Lorenzo DiTommaso, associate professor of religion at Concordia University in Canada, who’s writing a book titled The Architecture of Apocalypticism, says this change in plans for Camping’s warning of God’s impending judgment is not unusual, especially when you consider it’s observable across history that these sorts of movements have caught themselves before they completely crash and reinterpret things as spiritual instead of physical, such as what happened with certain groups that split off from the Millerites after the Great Disappointment of 1844, saying Jesus returned spiritually instead of physically in a flash of clouds and light. I’m curious on that one though, because wasn’t Jesus already in heaven and the spiritual realm by association? So how did he spiritually return, unless you’re referring to the spiritual realm on earth? Maybe they thought Jesus would do some great revival? That technically could be argued to have happened about 40 years or so after the Great Disappointment, called the Third Great Awakening. Resulting denominations from this period included Christian Science and the Holiness movements. This period was at the very least a likely response to the failure of the Millerites and a reinterpretation of Jesus’ second coming to require that people reform the entire earth, which of course meant people had to spread the Gospel with more vigor than they had before. DiTomasso also notes that in these kinds of movements, faith supersedes theory and theory serves only to interpret the evidence. To simplify this, it means that your belief that the end is coming will always override the failures of predictions based on “human” methods, like mathematics and such. And any theory, or model if you will, only serves to reinterpret the evidence as is necessary, such as Camping now saying that his May 21st date was seemingly superfluous or incorrect to begin with and that October 21st is the real final date. The general message seems to be that the spiritual end of the earth was May 21 and that the physical end of the earth is October 21. So if this is indeed Camping’s beliefs, he’s following neatly along with post-Millerite reactions over a century ago; what a concept!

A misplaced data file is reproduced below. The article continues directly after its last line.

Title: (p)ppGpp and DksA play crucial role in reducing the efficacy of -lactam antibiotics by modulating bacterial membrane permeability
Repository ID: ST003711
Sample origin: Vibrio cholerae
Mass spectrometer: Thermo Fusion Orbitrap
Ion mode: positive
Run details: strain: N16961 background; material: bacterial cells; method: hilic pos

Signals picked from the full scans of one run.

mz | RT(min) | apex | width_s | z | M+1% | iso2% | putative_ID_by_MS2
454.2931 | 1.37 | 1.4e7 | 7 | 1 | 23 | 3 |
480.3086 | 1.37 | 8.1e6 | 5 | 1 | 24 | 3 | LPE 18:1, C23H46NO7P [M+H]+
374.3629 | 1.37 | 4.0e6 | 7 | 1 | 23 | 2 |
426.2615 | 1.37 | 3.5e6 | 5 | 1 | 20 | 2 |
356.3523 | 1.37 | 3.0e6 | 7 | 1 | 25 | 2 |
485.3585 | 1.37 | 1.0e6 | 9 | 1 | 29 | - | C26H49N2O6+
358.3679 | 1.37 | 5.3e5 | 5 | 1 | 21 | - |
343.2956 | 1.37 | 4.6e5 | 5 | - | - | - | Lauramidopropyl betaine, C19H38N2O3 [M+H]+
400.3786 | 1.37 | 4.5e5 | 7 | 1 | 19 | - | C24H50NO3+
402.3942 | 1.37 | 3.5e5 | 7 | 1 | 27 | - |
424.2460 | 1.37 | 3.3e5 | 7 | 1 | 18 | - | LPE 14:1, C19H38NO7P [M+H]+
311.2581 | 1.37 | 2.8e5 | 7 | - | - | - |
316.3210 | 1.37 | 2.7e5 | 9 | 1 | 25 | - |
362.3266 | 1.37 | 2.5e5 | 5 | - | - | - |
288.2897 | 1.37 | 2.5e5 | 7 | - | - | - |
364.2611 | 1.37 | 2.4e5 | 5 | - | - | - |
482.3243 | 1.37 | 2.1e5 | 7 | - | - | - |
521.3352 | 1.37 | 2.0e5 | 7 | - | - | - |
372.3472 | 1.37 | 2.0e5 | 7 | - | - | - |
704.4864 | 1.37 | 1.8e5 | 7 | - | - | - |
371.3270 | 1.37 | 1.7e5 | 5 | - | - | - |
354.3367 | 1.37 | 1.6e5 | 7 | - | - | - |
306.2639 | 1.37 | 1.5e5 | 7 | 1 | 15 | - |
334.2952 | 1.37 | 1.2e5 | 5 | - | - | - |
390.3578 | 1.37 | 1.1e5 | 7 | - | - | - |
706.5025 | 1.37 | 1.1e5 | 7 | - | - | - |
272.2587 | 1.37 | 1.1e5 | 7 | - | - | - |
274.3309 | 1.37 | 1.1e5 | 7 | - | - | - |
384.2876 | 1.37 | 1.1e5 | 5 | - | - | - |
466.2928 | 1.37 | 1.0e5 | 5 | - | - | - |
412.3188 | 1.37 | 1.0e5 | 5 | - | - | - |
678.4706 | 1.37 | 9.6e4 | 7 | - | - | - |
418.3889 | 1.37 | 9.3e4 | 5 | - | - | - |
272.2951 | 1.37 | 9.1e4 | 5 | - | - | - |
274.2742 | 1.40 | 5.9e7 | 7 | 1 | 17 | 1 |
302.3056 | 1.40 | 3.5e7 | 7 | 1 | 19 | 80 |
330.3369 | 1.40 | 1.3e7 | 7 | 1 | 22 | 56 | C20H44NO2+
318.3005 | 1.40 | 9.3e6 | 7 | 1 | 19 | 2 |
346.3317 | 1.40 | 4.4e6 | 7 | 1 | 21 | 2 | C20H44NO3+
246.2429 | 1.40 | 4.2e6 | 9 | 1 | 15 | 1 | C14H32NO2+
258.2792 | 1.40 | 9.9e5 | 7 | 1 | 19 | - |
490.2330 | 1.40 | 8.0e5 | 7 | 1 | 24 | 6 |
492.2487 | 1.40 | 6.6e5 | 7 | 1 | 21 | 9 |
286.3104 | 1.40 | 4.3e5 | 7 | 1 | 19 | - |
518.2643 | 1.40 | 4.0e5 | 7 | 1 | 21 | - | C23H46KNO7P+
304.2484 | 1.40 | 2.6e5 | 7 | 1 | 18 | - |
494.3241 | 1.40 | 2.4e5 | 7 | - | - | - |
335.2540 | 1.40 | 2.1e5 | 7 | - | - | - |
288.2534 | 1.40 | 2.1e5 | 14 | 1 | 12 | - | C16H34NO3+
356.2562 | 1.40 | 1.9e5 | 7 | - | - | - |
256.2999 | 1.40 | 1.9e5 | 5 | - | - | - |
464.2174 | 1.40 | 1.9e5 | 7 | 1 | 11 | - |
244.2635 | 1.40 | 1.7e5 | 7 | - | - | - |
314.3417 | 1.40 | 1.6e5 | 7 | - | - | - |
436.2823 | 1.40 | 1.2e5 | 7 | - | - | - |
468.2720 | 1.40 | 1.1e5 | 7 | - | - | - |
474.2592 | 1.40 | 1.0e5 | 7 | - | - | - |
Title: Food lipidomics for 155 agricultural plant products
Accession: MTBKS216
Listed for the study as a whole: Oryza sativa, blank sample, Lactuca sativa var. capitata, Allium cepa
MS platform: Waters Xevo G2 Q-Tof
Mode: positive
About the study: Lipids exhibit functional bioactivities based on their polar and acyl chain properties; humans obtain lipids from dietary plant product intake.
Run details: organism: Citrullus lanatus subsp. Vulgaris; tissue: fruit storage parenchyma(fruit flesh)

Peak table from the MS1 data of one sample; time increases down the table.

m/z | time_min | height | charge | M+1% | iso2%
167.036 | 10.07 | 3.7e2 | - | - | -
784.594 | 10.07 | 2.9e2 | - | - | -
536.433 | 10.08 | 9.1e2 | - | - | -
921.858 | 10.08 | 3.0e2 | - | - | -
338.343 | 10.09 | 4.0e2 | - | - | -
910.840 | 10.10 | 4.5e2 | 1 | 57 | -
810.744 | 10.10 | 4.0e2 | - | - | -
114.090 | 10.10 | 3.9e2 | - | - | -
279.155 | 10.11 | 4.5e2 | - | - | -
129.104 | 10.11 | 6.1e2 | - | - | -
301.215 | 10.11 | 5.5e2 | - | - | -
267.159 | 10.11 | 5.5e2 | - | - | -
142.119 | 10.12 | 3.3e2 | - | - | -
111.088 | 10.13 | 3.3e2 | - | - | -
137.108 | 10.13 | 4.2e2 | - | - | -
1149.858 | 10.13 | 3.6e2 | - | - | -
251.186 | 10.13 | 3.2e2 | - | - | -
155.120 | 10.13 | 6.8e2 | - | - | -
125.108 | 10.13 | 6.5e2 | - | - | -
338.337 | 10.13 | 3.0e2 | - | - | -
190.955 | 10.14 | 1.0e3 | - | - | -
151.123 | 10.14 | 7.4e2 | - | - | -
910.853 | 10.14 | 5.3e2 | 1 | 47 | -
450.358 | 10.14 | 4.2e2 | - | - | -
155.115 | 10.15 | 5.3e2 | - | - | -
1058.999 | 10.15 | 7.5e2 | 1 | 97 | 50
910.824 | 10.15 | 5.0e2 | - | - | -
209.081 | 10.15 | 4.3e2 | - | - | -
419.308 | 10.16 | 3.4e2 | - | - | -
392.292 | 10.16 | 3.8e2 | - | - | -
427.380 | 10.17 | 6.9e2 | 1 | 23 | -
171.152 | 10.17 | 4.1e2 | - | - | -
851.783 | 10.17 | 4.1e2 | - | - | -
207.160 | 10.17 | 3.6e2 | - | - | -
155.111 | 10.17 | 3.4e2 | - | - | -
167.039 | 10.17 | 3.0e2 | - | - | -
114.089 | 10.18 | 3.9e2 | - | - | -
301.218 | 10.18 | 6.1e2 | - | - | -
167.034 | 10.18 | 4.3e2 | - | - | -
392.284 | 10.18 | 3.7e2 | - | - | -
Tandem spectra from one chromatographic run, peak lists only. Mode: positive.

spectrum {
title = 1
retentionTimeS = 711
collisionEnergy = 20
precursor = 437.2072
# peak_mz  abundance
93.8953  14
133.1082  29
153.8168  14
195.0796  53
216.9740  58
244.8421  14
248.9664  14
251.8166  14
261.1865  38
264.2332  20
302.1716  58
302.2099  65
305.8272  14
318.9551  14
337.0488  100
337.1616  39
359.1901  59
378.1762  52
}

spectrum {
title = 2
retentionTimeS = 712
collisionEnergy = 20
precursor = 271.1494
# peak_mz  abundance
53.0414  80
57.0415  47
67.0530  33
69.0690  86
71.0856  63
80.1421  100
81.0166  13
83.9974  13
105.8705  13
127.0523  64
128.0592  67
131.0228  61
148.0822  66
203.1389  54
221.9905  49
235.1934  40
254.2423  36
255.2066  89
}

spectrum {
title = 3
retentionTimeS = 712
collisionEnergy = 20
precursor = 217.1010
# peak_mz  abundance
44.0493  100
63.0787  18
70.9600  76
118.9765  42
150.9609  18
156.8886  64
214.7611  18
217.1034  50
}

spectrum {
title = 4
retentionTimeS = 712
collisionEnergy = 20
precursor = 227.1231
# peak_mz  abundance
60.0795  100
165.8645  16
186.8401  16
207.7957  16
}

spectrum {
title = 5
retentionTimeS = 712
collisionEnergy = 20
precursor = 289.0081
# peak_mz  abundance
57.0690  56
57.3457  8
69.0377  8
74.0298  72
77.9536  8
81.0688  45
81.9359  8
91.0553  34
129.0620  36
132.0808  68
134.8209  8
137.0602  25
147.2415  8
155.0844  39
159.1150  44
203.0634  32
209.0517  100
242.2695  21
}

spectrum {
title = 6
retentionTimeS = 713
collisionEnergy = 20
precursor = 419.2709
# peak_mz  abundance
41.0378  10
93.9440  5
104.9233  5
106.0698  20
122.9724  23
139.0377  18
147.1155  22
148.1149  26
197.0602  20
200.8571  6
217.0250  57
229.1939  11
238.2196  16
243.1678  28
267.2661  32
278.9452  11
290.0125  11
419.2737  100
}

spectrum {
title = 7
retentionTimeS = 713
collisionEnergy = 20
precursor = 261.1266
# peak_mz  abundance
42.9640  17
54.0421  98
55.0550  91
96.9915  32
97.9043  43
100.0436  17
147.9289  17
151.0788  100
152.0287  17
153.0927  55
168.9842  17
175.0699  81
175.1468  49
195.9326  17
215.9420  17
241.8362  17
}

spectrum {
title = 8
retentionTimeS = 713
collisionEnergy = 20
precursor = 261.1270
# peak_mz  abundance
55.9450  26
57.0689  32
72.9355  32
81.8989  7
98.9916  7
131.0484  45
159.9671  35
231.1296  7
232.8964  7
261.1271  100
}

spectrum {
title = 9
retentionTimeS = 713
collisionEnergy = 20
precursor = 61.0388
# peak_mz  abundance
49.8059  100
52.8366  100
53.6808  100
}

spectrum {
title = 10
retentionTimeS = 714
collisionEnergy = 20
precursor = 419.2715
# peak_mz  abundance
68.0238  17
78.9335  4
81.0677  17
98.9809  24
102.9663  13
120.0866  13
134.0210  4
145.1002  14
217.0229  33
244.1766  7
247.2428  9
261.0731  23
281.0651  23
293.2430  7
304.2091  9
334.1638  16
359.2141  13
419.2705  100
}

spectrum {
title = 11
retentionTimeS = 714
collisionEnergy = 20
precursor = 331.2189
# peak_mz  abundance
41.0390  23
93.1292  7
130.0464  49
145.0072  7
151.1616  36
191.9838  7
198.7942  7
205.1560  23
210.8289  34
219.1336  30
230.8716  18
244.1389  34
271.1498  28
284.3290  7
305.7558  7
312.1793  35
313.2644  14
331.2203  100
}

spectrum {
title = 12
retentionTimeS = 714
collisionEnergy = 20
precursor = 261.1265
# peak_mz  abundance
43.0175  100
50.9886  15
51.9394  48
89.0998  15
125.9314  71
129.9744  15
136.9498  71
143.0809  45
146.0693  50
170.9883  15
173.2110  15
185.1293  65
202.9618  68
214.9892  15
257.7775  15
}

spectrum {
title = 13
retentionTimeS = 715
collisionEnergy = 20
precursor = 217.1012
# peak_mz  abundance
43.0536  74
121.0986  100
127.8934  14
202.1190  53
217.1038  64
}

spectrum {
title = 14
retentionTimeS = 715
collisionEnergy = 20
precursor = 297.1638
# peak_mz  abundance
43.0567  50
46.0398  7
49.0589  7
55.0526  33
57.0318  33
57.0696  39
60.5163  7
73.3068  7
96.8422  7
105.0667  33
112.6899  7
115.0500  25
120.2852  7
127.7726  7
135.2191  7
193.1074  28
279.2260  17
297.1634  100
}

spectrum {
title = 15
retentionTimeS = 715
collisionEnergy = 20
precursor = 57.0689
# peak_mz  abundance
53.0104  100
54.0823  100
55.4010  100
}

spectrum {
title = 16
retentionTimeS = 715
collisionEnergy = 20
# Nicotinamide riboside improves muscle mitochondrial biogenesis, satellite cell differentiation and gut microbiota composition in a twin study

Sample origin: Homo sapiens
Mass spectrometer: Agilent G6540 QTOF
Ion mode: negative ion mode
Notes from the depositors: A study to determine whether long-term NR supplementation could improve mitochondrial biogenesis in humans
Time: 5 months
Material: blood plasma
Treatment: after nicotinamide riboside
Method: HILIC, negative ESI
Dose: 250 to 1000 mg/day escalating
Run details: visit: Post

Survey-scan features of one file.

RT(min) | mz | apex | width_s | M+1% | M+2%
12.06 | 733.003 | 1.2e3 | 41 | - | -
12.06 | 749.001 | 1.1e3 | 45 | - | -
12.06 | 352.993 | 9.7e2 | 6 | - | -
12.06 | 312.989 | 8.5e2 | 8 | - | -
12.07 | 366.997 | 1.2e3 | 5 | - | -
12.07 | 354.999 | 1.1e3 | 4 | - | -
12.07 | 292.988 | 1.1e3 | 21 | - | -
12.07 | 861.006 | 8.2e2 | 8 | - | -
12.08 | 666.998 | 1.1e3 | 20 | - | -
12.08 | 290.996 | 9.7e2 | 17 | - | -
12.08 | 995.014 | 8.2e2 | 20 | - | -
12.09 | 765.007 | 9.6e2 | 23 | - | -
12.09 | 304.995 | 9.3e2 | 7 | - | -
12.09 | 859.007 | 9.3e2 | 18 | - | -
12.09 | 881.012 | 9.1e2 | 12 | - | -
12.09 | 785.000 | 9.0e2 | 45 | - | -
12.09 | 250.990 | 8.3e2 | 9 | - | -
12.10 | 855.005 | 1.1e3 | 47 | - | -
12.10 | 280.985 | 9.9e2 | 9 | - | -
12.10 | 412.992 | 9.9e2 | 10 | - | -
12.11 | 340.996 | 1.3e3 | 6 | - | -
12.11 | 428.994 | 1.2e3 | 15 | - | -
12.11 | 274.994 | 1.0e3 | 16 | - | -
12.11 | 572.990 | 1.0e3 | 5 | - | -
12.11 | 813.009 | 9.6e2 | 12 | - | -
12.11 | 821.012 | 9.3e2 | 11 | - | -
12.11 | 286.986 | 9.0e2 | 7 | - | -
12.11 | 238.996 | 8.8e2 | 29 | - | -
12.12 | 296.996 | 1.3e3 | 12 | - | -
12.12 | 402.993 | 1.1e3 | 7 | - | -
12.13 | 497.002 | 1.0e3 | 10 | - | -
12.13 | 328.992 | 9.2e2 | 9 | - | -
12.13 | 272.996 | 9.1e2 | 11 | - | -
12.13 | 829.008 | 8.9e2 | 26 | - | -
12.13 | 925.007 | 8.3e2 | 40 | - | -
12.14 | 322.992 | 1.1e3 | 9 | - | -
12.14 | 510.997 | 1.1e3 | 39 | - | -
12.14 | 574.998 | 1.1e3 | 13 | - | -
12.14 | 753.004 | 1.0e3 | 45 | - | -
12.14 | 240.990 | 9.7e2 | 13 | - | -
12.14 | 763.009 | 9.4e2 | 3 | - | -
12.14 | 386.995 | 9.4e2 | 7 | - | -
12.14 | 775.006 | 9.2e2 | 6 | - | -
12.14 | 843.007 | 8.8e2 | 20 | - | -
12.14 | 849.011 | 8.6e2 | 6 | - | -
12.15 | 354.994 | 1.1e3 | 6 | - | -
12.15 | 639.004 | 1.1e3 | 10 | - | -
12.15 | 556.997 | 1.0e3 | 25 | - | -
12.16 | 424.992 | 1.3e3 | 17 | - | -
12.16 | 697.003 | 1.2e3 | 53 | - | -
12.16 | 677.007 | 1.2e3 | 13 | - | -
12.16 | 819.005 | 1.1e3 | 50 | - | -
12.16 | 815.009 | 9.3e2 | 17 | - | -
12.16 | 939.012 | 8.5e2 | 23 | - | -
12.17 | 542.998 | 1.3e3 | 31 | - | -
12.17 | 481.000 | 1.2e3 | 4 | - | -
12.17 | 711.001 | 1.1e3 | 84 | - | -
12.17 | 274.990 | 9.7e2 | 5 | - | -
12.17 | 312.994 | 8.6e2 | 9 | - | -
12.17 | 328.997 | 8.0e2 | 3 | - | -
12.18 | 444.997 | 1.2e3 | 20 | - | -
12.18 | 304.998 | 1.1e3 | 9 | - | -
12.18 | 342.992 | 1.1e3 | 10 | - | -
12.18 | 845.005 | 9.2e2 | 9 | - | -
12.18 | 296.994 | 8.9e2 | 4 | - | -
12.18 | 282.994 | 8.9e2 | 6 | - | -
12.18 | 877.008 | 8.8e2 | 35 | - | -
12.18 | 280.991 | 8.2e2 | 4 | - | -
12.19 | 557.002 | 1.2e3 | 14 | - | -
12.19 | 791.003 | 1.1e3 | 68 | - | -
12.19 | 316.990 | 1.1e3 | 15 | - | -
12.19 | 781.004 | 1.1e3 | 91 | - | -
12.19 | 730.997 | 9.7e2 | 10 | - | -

Overall, this doesn’t surprise me, and yet, I wonder what will happen in the far future when October comes and goes and nothing happens at all; no earthquakes, no firestorms, no meteors, nothing at all. Will the date be recalculated a third time or will it just be surrendered to God’s plan and forgiveness will be begged for, because he’s only a lowly human? Either way, I won’t bother myself the least over it, except of course in this brief article. I’d much rather expend my energy on fruitful pursuits instead of worrying about the end of the world creeping up on us slowly over the next billion years or so. Until next time, Namaste and aloha.